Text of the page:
Need for Heel Support horse hooves
Lack of heel support and shoes that are too small are widespread in all breeds and disciplines.
But why? After all, what’s the big deal about fractions of an inch?
Horses are shod with shoes that are too small for two reasons:
- Many non-professional farriers simply do not understand proper shoe fit, using whatever shoes they have.
- Owners, trainers and occasionally farriers worry that the horse will pull the front shoe off with the hind foot.
Repeatedly undershoeing a horse will lead to pain from concussion in the heel area. To avoid discomfort, the horse begins landing on his toe, loading the leg and hoof differently which can damage the navicular region. Lameness presents as palmar foot pain similar to navicular syndrome. Eventually, the coffin bone will remodel itself.
Proper heel support is essential to a healthy hoof, a sound horse and good performance. It is especially important for hunters, jumpers, horses with long pasterns and those who genetically have low heels.
To achieve good heel support, the hooves are first trimmed to the horse’s conformation. The shoe must be of adequate width and length, ending 1/8” to ¼” past the buttress of the heel on the front hooves, but should not go past the bulbs.
Heel problems can sometimes be difficult and time consuming to correct, whether they are caused by improper shoeing in the past or the horse’s natural conformation. Prevention is always the best approach. Luckily, we have many options such as wider webbed shoes, bar shoes, pads (full and rim pads of various materials), acrylics, urethanes, etc. Wedging will raise the heels, but it will also cause the fetlock to drop further when the horse is in motion; we do not generally use this option. Traction devices and screw-in/out studs should never be placed at the very back of the shoe, but instead at the end of the widest point of the hoof. Otherwise, impact is concentrated on those two small areas of the heels.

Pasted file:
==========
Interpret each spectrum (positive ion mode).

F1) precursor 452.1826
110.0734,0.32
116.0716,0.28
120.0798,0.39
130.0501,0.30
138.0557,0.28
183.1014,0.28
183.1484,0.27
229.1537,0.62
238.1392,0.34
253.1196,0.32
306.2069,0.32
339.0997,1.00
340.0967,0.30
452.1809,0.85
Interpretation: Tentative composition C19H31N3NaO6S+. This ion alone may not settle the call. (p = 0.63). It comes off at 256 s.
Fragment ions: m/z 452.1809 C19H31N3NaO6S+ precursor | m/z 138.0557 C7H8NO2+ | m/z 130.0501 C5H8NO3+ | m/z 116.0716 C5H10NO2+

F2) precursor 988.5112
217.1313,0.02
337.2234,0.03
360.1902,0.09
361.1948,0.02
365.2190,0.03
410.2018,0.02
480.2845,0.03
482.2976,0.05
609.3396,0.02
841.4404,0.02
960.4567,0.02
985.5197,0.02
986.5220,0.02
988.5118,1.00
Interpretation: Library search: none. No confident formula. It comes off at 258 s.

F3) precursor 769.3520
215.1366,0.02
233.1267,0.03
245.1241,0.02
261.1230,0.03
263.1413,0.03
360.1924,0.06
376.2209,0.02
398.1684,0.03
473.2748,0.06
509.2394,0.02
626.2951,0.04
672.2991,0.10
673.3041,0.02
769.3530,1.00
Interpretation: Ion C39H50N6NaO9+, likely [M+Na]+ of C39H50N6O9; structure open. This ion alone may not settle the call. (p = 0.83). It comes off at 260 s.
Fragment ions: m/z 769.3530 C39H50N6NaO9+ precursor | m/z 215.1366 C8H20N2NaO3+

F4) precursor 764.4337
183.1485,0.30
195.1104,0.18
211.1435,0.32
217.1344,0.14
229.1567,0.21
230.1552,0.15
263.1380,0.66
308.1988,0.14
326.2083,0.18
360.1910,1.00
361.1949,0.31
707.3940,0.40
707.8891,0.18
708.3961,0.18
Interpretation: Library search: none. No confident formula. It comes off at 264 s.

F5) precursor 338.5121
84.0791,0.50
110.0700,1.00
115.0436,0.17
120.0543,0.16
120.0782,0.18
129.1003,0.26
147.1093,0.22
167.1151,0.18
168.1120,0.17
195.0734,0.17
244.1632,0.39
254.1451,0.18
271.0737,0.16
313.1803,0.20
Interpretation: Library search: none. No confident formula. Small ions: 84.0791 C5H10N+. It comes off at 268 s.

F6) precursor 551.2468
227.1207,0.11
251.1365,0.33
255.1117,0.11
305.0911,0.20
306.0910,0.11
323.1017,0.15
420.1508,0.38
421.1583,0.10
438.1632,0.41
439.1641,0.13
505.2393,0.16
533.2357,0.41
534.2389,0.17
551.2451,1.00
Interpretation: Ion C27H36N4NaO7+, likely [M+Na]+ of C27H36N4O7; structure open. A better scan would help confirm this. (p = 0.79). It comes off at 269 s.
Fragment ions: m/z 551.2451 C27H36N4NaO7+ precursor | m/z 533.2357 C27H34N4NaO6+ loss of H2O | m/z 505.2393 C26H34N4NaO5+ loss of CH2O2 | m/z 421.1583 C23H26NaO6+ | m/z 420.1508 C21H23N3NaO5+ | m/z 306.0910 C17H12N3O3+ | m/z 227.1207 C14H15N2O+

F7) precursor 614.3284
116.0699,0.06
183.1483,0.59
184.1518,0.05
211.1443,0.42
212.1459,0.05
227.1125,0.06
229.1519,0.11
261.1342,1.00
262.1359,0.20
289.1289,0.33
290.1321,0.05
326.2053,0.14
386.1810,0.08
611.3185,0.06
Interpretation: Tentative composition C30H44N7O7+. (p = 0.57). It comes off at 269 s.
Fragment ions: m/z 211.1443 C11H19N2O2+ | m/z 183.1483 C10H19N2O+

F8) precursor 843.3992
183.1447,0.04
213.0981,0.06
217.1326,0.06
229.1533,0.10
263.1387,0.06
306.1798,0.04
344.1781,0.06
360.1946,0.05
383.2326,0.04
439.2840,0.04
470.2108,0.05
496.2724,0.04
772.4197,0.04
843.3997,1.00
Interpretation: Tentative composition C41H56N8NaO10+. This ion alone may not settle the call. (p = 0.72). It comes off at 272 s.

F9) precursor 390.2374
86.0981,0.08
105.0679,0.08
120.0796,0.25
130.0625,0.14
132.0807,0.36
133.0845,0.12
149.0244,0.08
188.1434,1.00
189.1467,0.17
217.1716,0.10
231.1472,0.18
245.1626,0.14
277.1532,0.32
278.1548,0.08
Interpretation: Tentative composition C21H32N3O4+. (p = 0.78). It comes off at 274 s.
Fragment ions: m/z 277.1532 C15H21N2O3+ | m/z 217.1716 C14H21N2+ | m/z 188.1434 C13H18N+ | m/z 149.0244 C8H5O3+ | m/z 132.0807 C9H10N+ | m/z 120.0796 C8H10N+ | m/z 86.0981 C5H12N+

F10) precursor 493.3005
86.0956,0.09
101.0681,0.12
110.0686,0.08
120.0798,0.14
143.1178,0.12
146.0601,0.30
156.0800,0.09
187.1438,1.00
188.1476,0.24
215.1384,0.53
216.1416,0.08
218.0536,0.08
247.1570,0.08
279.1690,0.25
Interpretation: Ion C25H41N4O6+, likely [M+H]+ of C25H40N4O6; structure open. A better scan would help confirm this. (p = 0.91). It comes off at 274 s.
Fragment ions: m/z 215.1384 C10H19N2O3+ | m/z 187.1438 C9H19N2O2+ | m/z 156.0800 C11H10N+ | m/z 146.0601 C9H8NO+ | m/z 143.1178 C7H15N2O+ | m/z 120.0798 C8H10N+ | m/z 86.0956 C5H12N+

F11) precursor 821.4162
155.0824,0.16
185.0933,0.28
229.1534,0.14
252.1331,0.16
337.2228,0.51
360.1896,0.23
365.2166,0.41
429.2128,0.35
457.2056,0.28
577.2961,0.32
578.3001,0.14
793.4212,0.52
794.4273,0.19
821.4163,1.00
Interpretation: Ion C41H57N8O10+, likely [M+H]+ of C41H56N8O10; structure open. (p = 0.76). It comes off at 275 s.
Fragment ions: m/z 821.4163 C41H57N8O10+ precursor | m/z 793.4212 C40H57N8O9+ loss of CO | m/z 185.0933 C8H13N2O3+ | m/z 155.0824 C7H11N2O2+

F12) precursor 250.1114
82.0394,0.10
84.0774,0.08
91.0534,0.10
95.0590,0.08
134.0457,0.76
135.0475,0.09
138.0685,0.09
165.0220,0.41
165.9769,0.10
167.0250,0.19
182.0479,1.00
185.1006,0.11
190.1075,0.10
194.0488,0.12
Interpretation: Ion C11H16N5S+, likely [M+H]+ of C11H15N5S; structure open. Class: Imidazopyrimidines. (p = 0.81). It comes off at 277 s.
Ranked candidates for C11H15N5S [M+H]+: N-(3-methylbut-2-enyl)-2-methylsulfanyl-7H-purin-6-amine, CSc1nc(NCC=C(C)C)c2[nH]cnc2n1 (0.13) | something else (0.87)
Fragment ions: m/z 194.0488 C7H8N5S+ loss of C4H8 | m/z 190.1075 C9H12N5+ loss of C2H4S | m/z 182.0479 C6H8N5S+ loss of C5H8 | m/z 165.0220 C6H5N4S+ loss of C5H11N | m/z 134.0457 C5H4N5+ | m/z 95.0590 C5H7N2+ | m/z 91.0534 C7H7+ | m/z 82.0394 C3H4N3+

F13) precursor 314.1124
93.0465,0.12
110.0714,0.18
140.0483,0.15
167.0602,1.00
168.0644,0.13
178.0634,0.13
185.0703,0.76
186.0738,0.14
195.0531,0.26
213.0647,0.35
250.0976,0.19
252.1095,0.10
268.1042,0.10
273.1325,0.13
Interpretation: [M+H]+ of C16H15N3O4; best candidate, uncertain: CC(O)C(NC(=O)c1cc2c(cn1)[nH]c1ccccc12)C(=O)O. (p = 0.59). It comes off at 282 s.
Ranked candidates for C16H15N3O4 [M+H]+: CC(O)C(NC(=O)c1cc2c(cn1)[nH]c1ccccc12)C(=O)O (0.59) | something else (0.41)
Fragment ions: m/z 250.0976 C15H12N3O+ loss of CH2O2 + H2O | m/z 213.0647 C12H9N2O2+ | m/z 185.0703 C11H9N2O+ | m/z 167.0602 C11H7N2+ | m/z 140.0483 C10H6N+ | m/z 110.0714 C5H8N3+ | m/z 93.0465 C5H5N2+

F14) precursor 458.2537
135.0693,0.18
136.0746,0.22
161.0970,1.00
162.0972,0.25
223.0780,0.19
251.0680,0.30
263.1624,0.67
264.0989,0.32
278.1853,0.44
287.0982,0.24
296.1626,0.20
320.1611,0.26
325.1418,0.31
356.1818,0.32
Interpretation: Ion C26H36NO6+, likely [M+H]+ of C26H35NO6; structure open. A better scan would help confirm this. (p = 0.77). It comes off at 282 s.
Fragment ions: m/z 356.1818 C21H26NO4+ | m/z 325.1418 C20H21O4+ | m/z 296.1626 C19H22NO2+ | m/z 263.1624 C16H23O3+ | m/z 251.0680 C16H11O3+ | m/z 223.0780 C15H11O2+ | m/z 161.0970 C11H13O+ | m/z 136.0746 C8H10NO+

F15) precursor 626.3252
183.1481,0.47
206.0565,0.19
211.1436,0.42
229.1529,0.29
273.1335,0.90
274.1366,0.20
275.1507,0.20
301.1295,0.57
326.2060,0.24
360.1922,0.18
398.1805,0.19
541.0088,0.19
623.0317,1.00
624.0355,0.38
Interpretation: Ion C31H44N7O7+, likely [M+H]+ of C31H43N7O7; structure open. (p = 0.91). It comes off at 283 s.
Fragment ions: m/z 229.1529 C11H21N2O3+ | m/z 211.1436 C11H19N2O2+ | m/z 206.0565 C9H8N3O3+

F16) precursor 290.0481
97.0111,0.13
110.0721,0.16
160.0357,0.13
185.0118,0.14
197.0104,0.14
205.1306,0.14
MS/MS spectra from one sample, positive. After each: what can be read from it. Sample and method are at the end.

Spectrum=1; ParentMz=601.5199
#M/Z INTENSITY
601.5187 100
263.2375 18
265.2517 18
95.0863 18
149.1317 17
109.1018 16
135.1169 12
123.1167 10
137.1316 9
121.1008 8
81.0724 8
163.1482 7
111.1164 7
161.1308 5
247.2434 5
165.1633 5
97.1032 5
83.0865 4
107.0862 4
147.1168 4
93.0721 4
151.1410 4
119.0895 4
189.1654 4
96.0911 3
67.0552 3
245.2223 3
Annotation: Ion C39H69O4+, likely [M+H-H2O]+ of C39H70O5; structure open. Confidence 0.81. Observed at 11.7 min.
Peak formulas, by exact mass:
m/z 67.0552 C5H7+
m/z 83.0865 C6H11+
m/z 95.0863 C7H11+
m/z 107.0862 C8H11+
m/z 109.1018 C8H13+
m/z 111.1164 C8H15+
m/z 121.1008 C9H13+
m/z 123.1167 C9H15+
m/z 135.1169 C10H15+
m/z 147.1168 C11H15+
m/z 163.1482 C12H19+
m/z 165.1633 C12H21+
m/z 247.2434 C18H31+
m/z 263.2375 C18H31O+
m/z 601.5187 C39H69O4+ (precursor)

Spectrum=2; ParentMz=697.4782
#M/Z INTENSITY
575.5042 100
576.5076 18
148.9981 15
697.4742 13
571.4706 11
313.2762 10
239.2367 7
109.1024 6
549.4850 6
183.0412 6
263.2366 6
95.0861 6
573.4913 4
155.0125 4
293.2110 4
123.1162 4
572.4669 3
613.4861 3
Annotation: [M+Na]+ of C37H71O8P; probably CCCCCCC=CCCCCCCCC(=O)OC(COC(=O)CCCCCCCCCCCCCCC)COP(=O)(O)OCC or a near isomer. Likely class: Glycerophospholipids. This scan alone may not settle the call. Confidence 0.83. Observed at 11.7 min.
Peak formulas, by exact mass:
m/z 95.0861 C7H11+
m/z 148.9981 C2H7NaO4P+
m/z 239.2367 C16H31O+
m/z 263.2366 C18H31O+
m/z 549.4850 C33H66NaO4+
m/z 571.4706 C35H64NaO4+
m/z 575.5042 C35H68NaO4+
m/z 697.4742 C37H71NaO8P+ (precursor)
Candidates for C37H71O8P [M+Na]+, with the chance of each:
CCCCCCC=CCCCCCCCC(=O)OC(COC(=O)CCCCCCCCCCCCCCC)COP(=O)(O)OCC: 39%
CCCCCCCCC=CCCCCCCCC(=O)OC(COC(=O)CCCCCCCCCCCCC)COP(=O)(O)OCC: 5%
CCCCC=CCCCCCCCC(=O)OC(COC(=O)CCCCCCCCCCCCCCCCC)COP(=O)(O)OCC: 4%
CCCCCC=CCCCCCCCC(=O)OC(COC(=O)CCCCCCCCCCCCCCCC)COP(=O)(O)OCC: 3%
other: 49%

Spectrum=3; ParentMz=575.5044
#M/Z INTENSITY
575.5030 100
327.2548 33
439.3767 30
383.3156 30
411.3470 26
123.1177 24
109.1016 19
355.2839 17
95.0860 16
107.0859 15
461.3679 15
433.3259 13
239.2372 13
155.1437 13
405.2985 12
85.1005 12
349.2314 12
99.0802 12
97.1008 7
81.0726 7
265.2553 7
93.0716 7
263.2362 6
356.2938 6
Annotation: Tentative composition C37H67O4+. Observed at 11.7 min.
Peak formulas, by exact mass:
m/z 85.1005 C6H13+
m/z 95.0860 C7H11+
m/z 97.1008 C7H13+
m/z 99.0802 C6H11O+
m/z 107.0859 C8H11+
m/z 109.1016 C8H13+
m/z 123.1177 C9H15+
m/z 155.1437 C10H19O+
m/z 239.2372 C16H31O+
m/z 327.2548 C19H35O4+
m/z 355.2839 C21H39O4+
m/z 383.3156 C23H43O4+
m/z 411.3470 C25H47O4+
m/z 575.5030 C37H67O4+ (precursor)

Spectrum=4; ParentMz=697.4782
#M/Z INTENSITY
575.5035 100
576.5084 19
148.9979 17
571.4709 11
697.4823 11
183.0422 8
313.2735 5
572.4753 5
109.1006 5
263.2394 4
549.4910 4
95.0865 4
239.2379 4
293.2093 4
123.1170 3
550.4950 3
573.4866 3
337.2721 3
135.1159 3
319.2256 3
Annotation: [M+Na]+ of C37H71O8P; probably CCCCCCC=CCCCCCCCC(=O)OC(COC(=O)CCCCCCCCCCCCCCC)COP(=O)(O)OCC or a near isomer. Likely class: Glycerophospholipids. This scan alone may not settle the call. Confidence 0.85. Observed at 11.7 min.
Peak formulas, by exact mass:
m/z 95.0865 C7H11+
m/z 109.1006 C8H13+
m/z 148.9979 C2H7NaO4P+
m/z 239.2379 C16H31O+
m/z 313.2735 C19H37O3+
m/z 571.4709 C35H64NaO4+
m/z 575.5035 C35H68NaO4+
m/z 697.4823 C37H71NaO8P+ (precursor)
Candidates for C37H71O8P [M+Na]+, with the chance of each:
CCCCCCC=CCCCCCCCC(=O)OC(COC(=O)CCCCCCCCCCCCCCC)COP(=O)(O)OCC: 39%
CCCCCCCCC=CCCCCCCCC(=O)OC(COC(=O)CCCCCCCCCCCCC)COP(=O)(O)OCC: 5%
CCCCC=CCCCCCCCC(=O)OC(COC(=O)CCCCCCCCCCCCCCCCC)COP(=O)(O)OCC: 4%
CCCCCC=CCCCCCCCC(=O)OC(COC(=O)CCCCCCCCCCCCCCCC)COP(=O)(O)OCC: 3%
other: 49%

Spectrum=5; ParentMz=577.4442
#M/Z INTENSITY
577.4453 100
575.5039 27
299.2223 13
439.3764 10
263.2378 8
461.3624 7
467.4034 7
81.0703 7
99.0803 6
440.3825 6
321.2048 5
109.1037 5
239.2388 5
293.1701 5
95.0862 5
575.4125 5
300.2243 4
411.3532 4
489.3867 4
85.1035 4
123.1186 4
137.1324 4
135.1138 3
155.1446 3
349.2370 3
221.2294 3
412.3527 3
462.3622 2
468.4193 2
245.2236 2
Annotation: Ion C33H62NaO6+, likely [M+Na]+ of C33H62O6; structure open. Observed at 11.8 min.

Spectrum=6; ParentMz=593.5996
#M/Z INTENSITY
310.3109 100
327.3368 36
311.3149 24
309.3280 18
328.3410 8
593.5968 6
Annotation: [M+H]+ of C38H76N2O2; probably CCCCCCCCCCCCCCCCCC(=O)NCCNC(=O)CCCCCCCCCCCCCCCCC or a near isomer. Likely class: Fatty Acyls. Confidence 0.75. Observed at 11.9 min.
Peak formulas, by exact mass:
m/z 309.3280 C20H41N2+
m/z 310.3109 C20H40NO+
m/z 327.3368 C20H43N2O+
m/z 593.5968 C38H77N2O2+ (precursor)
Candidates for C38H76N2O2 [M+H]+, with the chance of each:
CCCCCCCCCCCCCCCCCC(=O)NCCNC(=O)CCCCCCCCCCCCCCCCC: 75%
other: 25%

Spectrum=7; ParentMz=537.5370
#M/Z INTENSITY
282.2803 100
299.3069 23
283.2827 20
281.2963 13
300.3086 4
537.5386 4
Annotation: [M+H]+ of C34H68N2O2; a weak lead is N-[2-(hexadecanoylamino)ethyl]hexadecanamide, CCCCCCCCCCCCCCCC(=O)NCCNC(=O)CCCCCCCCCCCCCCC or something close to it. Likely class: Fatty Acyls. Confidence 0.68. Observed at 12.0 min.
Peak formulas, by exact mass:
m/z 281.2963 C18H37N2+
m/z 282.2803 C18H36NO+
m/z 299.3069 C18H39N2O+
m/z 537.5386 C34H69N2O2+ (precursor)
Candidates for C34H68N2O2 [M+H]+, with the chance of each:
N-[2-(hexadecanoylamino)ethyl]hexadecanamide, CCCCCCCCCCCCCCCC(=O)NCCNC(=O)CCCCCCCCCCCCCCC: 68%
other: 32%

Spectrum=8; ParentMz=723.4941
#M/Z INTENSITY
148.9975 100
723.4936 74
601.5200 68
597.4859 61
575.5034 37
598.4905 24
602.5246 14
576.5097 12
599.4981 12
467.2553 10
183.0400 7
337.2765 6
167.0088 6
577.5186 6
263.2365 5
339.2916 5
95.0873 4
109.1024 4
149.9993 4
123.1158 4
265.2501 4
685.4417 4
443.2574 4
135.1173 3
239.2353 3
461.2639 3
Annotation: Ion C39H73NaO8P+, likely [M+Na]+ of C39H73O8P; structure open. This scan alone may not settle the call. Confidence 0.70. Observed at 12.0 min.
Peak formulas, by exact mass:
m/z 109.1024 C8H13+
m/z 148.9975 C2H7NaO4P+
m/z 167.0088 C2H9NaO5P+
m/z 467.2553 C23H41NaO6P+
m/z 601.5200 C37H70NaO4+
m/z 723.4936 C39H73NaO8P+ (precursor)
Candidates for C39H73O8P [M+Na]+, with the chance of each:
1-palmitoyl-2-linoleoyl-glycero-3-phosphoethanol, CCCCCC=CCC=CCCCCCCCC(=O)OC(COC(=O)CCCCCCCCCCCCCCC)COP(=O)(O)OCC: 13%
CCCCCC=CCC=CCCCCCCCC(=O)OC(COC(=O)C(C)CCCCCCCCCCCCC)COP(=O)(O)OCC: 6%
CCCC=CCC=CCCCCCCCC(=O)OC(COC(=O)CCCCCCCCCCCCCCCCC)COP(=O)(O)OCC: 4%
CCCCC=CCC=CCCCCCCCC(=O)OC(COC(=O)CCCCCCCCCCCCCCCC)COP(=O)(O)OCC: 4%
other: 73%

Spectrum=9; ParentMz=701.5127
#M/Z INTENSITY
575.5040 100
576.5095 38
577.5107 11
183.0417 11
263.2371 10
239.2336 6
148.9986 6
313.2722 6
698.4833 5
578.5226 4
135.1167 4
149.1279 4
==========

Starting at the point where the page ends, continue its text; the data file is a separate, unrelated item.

RISK OF SHOE LOSS?
Correctly fitted shoes with proper heel support do not increase the risk of lost shoes. In fact, a shorter shoe can actually increase the chances of losing a shoe because the lack of support allows the fetlock to drop further, thus making it easier for a hind hoof to reach up and catch it.
Other common causes of shoe loss include:
- Genetic or environmentally poor hoof condition
- Tired, uncollected horse; riding to exhaustion
- Improper nail size, placement, poor clinching (proper clinch length is the width of the nail and appears square, smooth to the touch and in a neat pattern)
- Wire (especially woven wire) fencing.
- Shoes with the nail holes punched too far to the outside
Tips for preventing shoe loss:
- Safety shoes before nailing them
- Properly condition you horse; keep him collected
- Follow your farrier’s suggestions on hoof care
- Maintain the schedule recommended by your farrier
- Shoes with clips (a clip is equal to two nails)
- Use bell boots and supports during training
- Proper shoe fit
Every horse is different and there are exceptions to every rule. Be sure to consult your professional farrier for your horse’s optimum performance and health! And never be afraid to ask questions or get a second opinion.
T.J. Farley is a professional farrier specializing in performance horses and therapeutic shoeing. He is a graduate of the KY Horseshoeing School with over 20 years experience. Christine Farley has an extensive background in performance events, training, teaching, and conditioning. She is interested in the impact of shoeing and alternative therapies on performance. www.farleysfarrierservice.com